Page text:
One of the most common questions I get asked is around the relationship between Kong Gateway and Kuma or Kong Mesh. The linking between these two sets of products is a huge part of the unique “magic” Kong brings to the connectivity space.
In this blog post and the video below, we’re going to jump right into breaking down the relationship between these products and how you can use them together. First, let’s break down a couple of the terms that are involved.
Skipping to the End
The core of this blog post is about how Kuma and Kong Mesh allow you to use ANY API gateway as a “doorway” into the service mesh. Further down, we’re going to step through the concepts of how these components talk with each other. For now, let’s talk about our service mesh gateway mode.
Kuma and Kong Mesh ship with a gateway mode that disables the external Envoy listener for the service, making it resolvable inbound. We can bolt on any API gateway (ideally, Kong Gateway, as mentioned above) as our entry-point into the mesh using this functionality. This functionality requires that you’ve deployed your API gateway in a way that gives it an Envoy sidecar service, acting as the data plane.
In Kuma/Kong Mesh’s Kubernetes mode, this is handled through a specific set of annotations that are applied to your deployment YAML (as part of the deployment object or pod object:
Note: The sidecar injection can be applied in the deployment/pod object or against the namespace as a whole. If it’s deployed at the namespace level, you can omit the annotation here.
In Universal mode, we handle this configuration through the kuma-dp configuration file:
The kuma-dp process is the actual sidecar process executing, so there is no need to include an injection annotation like in Kubernetes.
With these configurations applied, the service in question will be marked in Kuma/Kong Mesh as an API gateway service and allow inbound connectivity.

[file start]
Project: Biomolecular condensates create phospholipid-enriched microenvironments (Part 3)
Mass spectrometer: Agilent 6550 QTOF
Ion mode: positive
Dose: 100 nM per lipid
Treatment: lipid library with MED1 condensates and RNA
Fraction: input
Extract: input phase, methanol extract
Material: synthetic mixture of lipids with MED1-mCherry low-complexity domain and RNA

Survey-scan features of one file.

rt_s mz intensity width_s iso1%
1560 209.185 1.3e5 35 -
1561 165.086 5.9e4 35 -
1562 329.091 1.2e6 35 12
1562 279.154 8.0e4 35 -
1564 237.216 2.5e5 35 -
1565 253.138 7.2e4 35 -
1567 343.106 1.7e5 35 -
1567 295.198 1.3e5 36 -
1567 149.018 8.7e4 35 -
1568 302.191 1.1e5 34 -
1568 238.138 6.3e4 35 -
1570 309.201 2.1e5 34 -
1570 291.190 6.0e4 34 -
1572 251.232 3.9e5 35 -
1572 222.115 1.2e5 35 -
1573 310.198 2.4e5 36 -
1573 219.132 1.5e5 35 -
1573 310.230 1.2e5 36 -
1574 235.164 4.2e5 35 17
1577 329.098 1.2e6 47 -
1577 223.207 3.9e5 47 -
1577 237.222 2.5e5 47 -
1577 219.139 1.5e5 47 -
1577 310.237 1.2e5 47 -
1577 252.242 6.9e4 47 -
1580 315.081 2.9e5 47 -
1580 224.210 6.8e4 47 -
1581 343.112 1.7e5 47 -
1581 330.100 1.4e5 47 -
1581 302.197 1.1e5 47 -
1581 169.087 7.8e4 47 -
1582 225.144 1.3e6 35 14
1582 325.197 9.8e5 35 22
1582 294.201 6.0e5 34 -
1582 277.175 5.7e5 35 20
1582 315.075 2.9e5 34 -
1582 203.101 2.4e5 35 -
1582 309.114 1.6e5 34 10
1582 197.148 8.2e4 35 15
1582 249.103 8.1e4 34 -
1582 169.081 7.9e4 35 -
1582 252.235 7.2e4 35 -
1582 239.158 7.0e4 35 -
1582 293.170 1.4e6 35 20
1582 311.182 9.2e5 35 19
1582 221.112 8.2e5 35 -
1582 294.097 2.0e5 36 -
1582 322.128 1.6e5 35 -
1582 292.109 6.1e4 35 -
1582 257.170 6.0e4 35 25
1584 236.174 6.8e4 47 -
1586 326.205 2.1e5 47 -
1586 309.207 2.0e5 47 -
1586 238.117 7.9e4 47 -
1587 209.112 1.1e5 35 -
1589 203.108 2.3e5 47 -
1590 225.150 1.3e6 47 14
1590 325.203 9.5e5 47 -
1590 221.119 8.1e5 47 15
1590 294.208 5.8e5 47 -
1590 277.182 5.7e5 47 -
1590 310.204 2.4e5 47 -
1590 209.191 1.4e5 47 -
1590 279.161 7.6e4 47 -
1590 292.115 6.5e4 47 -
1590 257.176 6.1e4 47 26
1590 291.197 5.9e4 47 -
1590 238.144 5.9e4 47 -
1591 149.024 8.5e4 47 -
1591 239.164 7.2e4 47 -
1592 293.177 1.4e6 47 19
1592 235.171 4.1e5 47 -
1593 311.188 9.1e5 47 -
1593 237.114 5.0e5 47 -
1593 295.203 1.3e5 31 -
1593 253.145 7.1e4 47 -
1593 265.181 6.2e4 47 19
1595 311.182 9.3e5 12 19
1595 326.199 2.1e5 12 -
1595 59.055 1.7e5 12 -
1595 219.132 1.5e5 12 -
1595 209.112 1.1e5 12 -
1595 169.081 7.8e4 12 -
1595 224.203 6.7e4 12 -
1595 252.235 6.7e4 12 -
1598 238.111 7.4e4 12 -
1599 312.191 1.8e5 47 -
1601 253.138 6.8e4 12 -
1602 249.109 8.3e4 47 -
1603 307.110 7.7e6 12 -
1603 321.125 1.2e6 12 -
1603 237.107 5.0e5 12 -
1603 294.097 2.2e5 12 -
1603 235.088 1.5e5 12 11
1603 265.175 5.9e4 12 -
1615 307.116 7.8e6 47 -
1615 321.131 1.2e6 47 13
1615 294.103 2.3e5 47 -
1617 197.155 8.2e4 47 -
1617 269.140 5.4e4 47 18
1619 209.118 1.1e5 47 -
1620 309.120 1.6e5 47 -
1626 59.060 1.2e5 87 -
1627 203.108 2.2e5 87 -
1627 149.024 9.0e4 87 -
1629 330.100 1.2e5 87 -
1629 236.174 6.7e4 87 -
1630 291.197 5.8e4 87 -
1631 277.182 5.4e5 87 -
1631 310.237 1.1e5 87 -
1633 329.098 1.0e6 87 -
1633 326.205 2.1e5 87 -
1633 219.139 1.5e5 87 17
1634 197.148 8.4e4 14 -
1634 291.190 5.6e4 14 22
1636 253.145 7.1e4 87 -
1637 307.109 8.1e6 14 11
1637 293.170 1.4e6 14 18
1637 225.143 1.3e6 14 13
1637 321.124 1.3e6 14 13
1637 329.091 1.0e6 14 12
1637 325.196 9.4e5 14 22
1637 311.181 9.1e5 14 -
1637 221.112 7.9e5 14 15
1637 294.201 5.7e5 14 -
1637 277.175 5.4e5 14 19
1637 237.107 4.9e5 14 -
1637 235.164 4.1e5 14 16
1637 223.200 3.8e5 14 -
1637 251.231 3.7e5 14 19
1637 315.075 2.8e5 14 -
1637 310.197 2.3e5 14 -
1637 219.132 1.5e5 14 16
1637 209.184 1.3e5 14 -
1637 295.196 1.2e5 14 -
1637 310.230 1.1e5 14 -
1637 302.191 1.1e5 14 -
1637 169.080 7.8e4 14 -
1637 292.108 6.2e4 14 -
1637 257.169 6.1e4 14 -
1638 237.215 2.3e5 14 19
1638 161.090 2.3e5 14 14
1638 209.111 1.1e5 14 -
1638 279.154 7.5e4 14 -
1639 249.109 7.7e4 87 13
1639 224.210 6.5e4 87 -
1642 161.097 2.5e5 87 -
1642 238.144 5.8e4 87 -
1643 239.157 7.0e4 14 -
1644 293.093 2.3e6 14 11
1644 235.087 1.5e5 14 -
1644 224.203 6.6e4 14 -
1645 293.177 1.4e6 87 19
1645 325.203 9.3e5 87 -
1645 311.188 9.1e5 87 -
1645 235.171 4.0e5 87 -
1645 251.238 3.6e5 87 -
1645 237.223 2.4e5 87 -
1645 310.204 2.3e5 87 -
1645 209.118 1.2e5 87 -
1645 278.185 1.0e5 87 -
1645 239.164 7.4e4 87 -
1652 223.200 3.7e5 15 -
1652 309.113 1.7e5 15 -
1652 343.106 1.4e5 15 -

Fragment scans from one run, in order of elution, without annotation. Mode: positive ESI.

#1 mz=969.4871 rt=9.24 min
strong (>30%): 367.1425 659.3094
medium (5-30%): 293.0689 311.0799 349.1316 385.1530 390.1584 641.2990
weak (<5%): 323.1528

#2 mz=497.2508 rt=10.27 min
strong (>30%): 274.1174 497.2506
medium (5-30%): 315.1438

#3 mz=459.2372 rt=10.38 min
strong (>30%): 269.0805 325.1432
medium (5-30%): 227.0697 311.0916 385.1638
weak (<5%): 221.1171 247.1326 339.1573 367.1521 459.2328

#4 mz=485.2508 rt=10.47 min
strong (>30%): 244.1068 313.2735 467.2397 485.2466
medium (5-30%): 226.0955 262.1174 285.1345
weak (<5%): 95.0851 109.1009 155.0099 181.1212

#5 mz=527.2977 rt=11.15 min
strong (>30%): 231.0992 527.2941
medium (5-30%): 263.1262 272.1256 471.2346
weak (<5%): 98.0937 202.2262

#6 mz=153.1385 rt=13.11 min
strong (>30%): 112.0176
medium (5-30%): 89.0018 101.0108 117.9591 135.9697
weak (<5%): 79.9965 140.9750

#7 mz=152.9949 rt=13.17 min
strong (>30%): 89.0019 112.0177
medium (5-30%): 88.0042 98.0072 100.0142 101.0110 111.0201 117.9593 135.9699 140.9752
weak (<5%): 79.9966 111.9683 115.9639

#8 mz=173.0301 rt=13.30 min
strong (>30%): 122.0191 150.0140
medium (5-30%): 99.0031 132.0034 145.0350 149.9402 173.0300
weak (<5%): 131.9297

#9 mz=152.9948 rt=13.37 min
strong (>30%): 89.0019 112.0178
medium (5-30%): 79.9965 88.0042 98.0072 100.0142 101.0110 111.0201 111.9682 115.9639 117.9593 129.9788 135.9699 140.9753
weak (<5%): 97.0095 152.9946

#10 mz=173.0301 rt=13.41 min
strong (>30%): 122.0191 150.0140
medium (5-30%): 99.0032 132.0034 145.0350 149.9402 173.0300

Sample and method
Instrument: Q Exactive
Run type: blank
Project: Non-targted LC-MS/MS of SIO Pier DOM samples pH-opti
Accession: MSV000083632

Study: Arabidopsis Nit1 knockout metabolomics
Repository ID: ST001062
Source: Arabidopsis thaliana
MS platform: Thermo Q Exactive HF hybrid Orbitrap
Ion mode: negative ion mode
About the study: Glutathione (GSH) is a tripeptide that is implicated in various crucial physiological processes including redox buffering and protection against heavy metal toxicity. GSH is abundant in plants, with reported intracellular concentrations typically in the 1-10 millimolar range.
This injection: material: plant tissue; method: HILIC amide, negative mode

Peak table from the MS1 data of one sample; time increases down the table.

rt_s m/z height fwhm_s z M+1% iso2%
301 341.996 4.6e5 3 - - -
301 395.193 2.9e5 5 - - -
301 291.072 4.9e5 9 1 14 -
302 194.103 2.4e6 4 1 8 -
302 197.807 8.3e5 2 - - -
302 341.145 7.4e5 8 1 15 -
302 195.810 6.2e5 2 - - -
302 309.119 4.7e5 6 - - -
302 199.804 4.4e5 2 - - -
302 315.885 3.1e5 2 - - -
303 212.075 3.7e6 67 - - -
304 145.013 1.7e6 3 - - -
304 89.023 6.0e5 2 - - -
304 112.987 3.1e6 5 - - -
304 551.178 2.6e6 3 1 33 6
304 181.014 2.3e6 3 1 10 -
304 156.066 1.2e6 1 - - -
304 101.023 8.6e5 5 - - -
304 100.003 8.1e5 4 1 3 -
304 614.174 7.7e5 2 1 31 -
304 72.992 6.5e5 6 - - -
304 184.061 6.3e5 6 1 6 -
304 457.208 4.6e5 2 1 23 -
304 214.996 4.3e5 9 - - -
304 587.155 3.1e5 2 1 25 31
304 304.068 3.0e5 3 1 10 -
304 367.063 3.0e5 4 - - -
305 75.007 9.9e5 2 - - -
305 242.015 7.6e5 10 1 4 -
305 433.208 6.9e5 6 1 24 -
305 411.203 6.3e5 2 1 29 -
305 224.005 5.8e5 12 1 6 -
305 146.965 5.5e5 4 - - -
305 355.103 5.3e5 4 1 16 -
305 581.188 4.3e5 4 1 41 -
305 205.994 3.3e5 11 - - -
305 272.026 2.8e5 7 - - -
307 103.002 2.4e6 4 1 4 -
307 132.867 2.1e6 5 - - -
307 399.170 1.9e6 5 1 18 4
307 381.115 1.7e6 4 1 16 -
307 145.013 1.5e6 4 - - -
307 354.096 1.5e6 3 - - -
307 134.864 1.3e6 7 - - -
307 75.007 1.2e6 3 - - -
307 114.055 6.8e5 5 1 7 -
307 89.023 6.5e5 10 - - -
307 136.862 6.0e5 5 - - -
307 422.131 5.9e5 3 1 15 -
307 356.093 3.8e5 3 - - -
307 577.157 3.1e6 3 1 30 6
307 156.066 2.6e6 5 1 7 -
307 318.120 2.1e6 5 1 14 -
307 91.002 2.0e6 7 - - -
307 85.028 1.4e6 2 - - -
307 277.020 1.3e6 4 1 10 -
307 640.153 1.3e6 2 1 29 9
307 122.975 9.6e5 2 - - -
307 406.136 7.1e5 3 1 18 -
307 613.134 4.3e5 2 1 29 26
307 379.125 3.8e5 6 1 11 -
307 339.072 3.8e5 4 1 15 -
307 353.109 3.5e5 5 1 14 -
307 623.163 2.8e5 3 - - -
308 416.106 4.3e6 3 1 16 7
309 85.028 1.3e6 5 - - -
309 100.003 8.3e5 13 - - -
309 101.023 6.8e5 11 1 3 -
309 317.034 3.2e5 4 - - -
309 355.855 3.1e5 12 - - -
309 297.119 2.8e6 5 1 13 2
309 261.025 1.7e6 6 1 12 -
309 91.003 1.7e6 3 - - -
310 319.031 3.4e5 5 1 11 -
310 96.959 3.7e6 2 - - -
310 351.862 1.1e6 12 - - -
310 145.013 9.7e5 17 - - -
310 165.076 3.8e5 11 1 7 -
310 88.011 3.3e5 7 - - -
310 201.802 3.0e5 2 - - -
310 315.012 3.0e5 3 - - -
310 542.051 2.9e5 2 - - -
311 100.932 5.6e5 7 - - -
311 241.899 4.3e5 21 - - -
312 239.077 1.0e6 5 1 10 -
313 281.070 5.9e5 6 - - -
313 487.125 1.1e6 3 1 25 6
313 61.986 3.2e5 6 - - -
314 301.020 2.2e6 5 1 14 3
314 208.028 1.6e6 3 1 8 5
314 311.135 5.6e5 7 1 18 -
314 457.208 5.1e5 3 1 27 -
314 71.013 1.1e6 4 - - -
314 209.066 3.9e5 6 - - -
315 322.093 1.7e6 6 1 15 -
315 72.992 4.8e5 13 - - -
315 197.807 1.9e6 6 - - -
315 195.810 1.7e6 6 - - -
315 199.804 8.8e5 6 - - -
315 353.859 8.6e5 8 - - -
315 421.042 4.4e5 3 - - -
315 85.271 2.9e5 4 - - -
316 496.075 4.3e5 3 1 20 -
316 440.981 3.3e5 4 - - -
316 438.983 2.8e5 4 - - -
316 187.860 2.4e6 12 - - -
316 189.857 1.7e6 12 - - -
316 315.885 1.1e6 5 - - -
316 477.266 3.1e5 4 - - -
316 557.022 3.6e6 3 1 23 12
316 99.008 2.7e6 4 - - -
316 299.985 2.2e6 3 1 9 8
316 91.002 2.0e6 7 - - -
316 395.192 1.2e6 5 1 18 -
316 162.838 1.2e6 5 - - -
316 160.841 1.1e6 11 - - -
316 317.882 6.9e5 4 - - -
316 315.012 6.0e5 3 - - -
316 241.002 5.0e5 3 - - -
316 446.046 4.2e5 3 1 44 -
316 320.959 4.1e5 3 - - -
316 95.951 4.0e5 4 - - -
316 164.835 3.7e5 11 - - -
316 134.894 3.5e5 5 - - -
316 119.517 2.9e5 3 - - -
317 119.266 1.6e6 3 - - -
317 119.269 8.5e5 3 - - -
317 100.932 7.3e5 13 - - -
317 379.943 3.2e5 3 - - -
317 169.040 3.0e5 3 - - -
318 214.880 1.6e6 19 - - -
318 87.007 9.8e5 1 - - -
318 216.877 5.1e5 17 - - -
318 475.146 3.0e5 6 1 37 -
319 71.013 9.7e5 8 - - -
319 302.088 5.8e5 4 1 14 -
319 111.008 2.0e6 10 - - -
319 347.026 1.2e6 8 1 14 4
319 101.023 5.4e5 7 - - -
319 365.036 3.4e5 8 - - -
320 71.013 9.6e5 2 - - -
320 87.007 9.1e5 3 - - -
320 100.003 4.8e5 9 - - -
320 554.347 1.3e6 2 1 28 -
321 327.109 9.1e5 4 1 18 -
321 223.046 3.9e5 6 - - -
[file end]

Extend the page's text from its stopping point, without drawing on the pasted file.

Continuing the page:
Understanding Kong Gateway
Kong is most widely known for delivering the most powerful API gateway in the market today. This API gateway provides the smoothest process to get workloads into a given environment, whether it’s a mesh environment or otherwise. The API gateway acts as the user’s front door to consuming everything from APIs to general web content.
On top of that, Kong Gateway has an extremely flexible deployment model allowing it to be deployed on public cloud workloads, virtual machines and Kubernetes environments. You can manage it in several different ways. The most common ways are either directly through Kong’s RESTful API, declaratively using decK or Konnect, Kong’s SaaS connectivity platform.
One of Kong Gateway’s strongest pieces of functionality is its plugin marketplace. These plugins allow users to greatly extend the functionality of the API gateway to include things like key authentication, rate limiting, open policy agent and more. This functionality makes it extremely attractive to leverage Kong Gateway in a service mesh environment as we can now expose advanced capabilities inbound as well as through the actual service mesh itself.
Kong Ingress Controller
Kong Ingress Controller (KIC) is based on Kong Gateway and designed to operate in a Kubernetes-native way. It deploys ready-to-go for service mesh functionality and can be used to quickly get started with an inbound gateway in your environment. In a future release, we will include this functionality in the kumactl install commands.